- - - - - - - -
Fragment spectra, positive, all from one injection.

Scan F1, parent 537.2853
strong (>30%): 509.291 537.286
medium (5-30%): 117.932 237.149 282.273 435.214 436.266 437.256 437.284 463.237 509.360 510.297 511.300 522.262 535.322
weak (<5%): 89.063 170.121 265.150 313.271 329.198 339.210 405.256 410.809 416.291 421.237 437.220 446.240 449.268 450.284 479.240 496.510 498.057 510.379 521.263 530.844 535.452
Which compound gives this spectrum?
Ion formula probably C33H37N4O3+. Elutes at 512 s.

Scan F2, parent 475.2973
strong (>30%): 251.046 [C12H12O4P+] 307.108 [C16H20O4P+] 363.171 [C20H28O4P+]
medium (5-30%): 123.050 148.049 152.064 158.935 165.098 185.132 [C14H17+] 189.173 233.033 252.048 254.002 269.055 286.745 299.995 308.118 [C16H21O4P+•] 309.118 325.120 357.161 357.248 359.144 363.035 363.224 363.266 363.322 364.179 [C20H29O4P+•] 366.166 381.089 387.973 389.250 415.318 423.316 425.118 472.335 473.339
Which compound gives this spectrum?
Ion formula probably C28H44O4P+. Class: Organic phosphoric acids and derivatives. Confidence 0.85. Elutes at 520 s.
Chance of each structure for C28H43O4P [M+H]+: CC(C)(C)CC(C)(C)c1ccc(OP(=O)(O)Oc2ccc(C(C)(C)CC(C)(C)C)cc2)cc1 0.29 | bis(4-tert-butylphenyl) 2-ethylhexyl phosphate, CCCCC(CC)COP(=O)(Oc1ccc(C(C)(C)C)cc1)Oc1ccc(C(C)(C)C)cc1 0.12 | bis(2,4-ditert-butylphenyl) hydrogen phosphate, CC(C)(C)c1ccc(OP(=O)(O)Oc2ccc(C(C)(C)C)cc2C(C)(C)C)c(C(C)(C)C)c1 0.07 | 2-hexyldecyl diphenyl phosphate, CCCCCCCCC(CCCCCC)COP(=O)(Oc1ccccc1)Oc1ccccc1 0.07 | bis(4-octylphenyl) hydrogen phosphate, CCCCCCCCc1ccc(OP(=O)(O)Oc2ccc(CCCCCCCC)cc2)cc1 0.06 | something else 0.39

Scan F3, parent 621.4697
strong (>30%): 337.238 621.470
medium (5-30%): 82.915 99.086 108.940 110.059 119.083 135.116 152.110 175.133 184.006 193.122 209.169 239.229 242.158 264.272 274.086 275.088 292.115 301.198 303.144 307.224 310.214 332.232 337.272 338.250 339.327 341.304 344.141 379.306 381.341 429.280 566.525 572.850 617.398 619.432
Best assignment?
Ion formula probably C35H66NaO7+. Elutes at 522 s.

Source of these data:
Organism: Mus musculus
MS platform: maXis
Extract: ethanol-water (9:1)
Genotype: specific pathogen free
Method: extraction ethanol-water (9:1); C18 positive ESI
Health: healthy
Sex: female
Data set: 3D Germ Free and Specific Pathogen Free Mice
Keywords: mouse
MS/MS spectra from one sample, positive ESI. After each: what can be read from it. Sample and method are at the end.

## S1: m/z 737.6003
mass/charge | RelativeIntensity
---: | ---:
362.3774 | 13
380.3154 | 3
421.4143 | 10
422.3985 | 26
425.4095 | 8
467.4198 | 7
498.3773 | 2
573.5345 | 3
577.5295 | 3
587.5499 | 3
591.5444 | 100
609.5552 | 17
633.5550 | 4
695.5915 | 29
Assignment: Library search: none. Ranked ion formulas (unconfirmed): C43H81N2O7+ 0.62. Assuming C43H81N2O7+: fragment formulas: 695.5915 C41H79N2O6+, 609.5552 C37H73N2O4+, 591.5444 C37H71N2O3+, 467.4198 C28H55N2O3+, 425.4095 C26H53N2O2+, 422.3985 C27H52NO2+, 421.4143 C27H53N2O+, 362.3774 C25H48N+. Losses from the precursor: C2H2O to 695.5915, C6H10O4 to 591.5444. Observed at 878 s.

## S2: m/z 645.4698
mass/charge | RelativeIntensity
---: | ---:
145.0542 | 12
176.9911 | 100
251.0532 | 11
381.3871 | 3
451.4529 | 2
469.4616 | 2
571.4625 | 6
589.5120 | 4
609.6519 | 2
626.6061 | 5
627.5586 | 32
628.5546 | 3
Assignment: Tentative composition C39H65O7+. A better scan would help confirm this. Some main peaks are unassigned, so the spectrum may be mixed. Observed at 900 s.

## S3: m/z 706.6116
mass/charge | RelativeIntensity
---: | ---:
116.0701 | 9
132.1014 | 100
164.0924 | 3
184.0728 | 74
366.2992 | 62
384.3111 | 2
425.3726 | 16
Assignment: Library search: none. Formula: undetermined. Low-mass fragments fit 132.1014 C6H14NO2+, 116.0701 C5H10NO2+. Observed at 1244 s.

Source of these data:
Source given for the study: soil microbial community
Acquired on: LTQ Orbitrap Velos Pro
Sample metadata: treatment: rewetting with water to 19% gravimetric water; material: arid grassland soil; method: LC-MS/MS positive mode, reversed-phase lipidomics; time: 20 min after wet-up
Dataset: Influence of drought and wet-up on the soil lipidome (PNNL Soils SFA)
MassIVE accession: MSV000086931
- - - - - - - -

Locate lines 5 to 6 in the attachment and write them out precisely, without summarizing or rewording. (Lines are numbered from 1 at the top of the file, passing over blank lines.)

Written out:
weak (<5%): 89.063 170.121 265.150 313.271 329.198 339.210 405.256 410.809 416.291 421.237 437.220 446.240 449.268 450.284 479.240 496.510 498.057 510.379 521.263 530.844 535.452
Which compound gives this spectrum?